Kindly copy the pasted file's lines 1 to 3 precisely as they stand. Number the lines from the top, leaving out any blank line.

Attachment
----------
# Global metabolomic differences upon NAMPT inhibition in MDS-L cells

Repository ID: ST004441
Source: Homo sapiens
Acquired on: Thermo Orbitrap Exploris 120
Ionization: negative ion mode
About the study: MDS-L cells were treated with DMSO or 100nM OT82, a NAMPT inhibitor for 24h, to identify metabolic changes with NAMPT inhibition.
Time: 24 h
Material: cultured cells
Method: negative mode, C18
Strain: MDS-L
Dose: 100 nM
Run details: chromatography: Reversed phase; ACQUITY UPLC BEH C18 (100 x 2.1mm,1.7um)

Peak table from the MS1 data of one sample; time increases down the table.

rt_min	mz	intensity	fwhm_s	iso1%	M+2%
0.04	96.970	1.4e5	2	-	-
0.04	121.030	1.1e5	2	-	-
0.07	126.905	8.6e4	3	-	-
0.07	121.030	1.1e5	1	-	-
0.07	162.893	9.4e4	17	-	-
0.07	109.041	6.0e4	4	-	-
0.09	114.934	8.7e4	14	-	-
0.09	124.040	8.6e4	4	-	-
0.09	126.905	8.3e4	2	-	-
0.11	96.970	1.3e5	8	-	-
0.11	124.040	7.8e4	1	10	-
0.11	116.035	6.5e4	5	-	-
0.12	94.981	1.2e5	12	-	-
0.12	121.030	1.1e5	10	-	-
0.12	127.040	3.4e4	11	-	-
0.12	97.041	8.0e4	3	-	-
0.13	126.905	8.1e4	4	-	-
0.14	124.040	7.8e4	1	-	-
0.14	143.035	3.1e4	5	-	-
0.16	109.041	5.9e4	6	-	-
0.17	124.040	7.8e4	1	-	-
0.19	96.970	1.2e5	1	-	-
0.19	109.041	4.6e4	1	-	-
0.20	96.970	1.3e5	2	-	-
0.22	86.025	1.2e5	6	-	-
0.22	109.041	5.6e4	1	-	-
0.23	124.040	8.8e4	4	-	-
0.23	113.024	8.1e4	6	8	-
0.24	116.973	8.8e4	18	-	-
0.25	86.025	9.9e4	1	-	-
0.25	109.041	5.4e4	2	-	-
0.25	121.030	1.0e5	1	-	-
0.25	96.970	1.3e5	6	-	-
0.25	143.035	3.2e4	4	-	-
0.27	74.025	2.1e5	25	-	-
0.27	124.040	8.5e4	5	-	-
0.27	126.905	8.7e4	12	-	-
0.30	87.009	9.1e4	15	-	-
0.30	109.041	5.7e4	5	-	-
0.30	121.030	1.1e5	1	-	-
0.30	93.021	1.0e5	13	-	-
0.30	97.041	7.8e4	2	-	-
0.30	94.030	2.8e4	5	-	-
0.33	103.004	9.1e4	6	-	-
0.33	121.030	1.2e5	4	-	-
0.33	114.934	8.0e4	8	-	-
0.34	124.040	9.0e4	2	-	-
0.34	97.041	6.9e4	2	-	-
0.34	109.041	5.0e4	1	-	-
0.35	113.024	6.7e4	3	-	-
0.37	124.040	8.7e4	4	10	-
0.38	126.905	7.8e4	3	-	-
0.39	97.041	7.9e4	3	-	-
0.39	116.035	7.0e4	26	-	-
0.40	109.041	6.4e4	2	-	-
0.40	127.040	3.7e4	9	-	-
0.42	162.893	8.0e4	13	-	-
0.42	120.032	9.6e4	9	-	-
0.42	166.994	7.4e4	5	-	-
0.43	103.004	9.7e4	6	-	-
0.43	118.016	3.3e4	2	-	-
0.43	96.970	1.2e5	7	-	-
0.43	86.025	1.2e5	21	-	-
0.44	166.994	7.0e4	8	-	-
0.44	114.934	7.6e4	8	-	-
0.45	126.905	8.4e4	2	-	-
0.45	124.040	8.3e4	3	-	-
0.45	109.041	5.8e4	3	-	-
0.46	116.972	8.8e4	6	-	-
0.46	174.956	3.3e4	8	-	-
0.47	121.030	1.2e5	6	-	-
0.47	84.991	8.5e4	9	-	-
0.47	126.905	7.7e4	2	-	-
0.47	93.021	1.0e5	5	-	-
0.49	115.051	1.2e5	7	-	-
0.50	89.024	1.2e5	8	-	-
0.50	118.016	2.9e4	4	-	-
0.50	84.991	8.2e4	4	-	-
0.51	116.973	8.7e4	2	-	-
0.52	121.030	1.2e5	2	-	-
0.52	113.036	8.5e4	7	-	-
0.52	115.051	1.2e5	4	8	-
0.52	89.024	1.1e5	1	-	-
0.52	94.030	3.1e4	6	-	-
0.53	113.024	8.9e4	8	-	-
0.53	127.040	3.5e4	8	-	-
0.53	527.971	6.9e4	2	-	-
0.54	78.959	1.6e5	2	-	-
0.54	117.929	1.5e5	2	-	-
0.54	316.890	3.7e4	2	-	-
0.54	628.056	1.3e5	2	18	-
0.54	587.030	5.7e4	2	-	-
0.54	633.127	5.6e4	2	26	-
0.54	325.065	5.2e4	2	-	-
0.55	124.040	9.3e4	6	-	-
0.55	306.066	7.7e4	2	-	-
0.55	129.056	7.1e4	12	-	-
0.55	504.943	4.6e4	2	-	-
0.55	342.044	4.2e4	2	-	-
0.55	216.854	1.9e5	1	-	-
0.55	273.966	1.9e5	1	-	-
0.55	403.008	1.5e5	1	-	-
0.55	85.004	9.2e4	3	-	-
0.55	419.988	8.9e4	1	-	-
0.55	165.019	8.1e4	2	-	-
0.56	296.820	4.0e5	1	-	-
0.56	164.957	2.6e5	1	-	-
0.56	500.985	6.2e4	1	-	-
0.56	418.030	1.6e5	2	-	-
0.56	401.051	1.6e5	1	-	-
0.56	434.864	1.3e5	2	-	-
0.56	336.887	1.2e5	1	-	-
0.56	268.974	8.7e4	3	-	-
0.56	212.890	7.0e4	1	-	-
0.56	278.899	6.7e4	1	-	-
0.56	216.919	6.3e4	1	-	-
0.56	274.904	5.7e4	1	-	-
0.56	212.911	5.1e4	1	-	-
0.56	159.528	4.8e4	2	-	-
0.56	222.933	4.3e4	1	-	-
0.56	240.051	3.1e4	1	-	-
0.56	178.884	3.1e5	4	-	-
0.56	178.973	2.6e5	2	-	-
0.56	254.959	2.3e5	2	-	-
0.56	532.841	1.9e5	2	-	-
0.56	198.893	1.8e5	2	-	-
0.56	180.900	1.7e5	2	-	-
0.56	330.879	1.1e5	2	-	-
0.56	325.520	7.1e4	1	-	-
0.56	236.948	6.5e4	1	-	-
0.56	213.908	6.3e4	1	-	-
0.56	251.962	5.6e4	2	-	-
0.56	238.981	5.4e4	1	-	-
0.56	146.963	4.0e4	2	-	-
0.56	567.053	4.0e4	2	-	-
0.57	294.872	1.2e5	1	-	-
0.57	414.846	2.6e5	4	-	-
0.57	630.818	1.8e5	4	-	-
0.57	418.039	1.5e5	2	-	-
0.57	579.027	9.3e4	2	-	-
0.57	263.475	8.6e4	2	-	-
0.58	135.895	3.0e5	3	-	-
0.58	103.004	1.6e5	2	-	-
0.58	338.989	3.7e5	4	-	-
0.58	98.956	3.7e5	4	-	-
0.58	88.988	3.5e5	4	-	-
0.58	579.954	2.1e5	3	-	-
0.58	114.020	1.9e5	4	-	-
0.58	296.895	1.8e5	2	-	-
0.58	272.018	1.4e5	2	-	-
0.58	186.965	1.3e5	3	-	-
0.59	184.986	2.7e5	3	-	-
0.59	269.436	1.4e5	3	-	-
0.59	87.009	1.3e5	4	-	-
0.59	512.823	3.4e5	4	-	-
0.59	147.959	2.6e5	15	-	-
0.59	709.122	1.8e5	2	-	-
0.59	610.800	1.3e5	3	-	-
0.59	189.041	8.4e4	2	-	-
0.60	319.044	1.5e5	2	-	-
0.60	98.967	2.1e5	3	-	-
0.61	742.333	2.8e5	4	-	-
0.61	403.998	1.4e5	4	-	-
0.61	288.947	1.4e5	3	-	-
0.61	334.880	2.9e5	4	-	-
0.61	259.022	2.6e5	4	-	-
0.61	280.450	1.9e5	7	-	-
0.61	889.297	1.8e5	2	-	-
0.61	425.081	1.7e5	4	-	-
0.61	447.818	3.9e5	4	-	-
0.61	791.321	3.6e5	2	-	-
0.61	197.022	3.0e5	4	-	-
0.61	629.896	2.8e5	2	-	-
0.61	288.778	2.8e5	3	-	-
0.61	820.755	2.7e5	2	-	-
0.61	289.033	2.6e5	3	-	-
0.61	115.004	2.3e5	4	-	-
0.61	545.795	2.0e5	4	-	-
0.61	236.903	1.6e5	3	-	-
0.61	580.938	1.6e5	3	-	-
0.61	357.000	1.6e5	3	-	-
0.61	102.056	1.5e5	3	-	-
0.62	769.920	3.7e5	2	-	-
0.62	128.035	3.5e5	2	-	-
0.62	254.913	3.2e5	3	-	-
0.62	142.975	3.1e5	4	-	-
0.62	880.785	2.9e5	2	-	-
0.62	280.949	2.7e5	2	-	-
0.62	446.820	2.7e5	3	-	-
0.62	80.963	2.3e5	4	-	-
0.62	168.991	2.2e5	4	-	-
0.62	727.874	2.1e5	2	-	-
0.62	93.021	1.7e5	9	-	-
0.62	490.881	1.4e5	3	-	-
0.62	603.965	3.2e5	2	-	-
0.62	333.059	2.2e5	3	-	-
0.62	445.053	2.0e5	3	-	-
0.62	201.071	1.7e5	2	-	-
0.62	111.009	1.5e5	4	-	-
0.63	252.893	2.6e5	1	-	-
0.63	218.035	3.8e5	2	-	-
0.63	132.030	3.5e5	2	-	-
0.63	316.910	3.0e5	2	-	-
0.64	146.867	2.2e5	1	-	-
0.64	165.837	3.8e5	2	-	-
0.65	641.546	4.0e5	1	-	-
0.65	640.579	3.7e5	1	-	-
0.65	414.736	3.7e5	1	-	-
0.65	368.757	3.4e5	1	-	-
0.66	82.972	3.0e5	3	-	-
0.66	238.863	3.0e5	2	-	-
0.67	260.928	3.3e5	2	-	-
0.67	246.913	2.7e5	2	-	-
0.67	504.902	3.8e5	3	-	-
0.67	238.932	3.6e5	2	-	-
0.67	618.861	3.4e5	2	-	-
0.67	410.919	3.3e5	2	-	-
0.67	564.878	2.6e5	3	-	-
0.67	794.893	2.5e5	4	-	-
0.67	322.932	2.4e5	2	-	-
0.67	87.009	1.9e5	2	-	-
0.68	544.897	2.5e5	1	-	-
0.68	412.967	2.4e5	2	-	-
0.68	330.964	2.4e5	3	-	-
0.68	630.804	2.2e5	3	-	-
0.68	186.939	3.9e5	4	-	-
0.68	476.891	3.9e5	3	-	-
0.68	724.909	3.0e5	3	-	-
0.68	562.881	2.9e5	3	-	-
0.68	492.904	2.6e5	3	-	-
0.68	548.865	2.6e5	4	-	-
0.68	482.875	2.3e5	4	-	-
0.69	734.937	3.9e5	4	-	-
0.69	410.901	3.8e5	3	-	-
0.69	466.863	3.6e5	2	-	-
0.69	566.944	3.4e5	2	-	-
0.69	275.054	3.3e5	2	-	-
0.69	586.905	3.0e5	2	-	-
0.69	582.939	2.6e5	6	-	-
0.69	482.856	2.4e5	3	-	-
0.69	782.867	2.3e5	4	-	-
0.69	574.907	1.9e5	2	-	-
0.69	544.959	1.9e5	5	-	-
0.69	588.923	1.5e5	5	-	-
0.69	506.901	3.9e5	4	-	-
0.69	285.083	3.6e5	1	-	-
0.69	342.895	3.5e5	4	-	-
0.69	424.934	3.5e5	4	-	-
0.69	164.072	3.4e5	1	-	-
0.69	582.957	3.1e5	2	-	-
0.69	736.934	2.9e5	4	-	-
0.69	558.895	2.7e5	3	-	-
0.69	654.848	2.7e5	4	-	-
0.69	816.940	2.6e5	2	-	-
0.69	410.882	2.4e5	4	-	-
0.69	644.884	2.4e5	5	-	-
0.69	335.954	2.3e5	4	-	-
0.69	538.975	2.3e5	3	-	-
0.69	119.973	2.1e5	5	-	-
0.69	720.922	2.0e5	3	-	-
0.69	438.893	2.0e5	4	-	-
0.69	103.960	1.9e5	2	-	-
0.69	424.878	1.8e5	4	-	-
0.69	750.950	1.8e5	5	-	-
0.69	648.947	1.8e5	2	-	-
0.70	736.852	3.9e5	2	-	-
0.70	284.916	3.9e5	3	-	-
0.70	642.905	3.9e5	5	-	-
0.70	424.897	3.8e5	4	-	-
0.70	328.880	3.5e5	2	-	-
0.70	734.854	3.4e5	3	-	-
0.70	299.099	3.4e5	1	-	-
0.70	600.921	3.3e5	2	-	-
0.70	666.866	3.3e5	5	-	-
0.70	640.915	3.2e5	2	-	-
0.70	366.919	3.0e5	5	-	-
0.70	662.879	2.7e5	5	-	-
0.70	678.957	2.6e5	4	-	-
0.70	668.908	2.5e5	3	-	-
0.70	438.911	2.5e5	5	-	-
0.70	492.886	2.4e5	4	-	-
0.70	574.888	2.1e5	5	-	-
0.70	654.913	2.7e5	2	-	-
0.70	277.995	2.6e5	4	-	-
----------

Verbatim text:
# Global metabolomic differences upon NAMPT inhibition in MDS-L cells

Repository ID: ST004441
Source: Homo sapiens